Since Facebook (NASDAQ:FB) opened up its ads API to third parties in 2011, its ad revenue has skyrocketed from $3.1 billion that year to $13.7 billion over the past 12 months. It's also, of course, seen a corresponding increase in the number of advertisers on its platform, reaching a whopping 2 million earlier this year.
Scaling an ad business is something Facebook clearly understands how to do, and several other social-media companies have followed suit by opening their ad APIs to third parties. Most recently, Facebook-owned Instagram joined the fray, announcing its first partners for its ads API. The decision removes the bottleneck previously in place, where Instagram had to approve every single advertisement before it hit users' feeds.
Pretty soon, you'll start to see a lot more ads in your Instagram feed.
Working for small businesses
Instagram has a couple of things working in its favor when it comes to working with small businesses. First, it's partially integrated with Facebook. Many users sign up for Instagram using their Facebook credentials. This automatically gives Instagram targeting data on a subset of users and allows businesses to target and retarget users across both platforms.
Facebook has brought up several examples of big brands that ran successful coordinated ad campaigns between Facebook and Instagram during its earnings calls and investor presentations. Small businesses with experience running Facebook ads will soon be able to do the same thing, especially once Instagram's ad inventory is integrated with Facebook's ad buying platform.
The second advantage Instagram has for small businesses is that its users follow their passions and interests on Instagram, providing even better targeting data. That's important for small businesses operating in small niches with limited advertising budgets.
But won't ad quality suffer?
The biggest concern with scaling Instagram's ad business by opening its API to third parties is that smaller businesses will produce lower quality advertisements. Instagram boasts that its ads sport an ad recall rate 2.8 times higher than average. Part of that success is likely due to the fact that all Instagram ads are well-vetted.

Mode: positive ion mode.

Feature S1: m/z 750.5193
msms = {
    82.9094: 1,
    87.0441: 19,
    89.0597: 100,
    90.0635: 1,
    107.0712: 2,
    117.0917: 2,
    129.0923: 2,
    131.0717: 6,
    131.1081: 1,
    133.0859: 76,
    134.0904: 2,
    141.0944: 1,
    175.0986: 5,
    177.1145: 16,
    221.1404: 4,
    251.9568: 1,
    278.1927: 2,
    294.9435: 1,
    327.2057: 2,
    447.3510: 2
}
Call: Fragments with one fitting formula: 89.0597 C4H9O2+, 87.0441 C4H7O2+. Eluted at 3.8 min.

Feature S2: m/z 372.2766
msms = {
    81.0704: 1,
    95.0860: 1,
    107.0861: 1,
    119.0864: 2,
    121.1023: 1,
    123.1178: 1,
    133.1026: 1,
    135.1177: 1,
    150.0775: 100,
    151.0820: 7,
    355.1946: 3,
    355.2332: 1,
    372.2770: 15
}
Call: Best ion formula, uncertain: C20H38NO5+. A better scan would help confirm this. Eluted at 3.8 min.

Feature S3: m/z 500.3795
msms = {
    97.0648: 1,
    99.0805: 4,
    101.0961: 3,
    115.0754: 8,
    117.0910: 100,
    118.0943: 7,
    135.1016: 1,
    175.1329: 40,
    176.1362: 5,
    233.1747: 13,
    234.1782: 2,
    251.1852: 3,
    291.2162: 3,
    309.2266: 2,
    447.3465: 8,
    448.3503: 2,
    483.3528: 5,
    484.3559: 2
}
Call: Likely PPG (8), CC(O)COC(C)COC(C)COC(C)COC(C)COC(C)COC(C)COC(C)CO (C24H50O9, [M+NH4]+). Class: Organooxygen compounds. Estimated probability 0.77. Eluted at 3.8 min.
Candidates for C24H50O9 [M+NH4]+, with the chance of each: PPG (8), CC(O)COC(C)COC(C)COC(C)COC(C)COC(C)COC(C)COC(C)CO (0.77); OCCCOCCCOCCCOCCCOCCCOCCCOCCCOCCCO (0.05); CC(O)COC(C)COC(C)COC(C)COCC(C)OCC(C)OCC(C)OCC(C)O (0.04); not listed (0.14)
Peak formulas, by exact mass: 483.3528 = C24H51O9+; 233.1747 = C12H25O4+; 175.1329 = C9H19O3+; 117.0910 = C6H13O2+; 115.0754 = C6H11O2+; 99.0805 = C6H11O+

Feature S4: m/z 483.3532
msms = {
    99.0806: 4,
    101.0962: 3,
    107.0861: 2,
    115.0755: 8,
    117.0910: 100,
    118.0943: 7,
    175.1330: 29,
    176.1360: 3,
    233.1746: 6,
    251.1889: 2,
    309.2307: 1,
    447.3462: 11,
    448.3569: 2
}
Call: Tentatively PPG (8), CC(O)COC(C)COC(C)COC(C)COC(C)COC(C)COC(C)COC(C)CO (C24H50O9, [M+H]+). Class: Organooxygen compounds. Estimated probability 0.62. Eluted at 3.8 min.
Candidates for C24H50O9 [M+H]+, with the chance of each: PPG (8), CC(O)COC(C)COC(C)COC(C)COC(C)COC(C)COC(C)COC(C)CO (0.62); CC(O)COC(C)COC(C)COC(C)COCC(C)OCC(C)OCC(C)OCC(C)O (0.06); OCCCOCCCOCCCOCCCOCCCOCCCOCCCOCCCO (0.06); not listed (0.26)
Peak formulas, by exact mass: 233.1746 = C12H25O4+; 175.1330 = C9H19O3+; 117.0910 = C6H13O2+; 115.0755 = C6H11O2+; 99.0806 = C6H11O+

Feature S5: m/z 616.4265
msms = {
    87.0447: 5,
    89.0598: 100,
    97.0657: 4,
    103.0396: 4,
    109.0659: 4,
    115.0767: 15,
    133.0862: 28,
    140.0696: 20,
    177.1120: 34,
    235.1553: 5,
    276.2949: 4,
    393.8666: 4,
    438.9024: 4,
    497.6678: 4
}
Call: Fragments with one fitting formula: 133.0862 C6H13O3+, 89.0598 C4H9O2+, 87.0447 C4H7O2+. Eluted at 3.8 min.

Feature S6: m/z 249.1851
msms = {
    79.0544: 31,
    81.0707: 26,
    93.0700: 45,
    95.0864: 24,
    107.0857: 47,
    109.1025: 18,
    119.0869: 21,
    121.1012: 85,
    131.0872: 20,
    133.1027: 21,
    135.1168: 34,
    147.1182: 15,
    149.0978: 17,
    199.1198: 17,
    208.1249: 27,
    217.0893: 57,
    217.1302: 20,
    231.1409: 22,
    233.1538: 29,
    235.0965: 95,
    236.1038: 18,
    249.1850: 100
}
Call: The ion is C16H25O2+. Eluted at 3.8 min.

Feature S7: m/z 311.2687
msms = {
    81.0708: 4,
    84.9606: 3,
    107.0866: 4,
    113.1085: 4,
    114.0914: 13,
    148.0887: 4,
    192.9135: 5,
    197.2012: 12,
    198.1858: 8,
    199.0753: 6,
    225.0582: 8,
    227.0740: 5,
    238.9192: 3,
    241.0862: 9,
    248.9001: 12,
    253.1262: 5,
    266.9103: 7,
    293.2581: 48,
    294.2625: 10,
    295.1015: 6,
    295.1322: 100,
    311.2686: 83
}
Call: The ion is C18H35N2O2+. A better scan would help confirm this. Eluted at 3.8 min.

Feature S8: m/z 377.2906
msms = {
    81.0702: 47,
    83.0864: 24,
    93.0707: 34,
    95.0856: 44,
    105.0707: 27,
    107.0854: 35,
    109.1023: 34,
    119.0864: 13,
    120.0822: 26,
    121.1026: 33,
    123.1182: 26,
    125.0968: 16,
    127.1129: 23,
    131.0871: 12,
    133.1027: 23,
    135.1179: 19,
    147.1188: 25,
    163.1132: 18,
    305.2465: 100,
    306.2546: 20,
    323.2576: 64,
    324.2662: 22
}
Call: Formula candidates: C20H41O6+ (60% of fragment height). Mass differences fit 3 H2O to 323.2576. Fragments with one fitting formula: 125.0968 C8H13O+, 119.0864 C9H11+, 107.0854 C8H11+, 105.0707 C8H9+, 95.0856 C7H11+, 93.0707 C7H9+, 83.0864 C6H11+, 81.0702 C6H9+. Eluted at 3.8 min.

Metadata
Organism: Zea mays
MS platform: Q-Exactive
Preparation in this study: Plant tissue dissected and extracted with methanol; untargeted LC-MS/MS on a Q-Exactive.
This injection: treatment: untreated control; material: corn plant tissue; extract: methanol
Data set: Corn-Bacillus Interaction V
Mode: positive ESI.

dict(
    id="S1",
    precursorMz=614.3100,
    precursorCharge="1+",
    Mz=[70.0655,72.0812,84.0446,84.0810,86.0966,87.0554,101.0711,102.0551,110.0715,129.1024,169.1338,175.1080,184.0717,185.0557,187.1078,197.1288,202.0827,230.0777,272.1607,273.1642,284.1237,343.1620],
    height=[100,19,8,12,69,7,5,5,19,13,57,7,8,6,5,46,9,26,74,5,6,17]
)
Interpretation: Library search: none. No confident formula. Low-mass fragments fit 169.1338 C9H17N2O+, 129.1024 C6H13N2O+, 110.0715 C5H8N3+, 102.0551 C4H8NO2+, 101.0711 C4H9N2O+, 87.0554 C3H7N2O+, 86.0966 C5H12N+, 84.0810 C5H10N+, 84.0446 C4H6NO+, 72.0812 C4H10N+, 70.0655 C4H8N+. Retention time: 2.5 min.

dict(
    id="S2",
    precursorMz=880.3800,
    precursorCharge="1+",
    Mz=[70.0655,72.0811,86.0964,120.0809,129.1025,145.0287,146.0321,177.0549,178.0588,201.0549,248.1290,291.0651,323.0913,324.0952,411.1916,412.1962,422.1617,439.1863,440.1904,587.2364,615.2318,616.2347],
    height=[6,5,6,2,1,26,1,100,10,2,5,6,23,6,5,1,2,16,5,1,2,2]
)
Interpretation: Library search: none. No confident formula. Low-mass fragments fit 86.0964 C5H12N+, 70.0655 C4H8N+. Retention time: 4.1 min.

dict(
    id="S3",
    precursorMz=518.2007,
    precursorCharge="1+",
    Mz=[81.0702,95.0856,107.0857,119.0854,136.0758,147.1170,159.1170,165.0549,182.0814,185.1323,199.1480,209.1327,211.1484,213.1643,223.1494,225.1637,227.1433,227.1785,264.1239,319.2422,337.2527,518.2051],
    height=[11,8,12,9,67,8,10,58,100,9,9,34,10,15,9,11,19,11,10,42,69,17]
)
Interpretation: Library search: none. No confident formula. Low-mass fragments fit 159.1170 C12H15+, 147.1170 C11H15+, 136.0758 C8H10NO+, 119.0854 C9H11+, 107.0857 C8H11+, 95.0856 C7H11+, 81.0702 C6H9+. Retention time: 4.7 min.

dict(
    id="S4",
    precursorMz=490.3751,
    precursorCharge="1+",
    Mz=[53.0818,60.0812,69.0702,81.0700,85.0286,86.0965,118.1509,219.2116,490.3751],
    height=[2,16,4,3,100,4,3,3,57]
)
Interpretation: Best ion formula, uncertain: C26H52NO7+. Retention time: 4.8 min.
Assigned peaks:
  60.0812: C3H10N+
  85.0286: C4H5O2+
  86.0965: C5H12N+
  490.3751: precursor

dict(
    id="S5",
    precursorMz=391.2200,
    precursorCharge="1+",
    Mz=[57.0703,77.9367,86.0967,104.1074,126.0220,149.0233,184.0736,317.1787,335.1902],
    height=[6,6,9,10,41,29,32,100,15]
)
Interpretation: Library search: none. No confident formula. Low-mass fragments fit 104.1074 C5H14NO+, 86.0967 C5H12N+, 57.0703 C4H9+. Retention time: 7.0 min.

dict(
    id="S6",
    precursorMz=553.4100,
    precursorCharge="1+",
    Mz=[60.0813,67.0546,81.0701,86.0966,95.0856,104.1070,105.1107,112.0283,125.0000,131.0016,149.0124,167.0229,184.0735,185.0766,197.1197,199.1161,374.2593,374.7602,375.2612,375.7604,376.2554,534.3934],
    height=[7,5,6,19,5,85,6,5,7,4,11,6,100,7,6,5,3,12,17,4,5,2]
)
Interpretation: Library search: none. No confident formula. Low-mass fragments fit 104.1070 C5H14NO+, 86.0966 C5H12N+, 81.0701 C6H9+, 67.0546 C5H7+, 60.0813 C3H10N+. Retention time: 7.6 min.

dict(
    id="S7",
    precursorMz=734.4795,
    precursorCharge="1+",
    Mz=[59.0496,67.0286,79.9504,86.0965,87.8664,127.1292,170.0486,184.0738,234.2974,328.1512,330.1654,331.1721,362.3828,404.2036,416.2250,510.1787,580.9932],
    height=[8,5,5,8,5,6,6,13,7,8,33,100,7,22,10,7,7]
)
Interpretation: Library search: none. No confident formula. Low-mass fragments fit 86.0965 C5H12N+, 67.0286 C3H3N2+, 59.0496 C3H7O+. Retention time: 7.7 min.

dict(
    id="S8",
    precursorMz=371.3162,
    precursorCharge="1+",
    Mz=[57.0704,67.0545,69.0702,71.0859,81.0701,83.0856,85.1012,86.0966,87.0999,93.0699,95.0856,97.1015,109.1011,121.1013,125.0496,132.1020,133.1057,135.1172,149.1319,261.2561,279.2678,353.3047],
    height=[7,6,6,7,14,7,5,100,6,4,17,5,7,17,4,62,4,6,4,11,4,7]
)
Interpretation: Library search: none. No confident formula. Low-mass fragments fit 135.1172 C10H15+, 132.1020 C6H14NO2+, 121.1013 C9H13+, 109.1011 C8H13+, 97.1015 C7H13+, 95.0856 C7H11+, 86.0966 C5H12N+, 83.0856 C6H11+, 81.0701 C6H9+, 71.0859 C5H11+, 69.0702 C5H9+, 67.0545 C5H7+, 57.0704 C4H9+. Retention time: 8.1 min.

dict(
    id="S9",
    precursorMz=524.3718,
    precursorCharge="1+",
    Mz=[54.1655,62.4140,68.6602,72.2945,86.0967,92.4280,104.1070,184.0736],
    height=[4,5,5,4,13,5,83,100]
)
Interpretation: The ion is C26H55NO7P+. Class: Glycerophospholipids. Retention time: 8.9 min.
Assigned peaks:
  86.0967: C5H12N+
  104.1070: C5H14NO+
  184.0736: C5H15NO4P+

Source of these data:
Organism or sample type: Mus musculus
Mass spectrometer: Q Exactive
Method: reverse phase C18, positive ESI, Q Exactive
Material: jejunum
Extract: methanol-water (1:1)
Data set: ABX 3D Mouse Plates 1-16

Without the review process, it's easy to be concerned that quality will suffer. But there's an easy solution to weeding out low-quality ads. If Instagram limits the expansion of its ad inventory, the increased number of bidders for its ads will naturally cause prices to rise. As a result, ads that convert poorly won't be able to sustain their ad purchases. Quality ads are the ones that convert well and will be able to support the prices dictated by the market.
So, users (and investors) ought to expect an increase in the number of ads they see, but it will be a gradual increase as more advertisers start buying ads through third parties. At the same time, Instagram should be able to maintain or increase its average ad price, leading to an increase in average revenue per user.
Growing ad revenue
With its user base continuing to expand at a strong pace, Instagram's ad revenue is set to take off. eMarketer expects Instagram's ad revenue to grow to $1.48 billion next year and $2.81 billion in 2017. Bank of America Merill Lynch believes Instagram's ad revenue is a bit lower, but expects it to triple in each of the next two years to reach nearly $1 billion in 2017.
After successfully scaling Facebook's ad platform over the last few years, Instagram should be able to grow ad revenue faster than Facebook did. We're still in the early days of Instagram's monetization, but the photo-sharing platform is set to become one of the biggest mobile display advertisers within the next few years. Opening up its advertising API is just the first step to getting there.
Adam Levy has no position in any stocks mentioned. The Motley Fool recommends Facebook. The Motley Fool owns shares of Facebook. Try any of our Foolish newsletter services free for 30 days. We Fools may not all hold the same opinions, but we all believe that considering a diverse range of insights makes us better investors. The Motley Fool has a disclosure policy.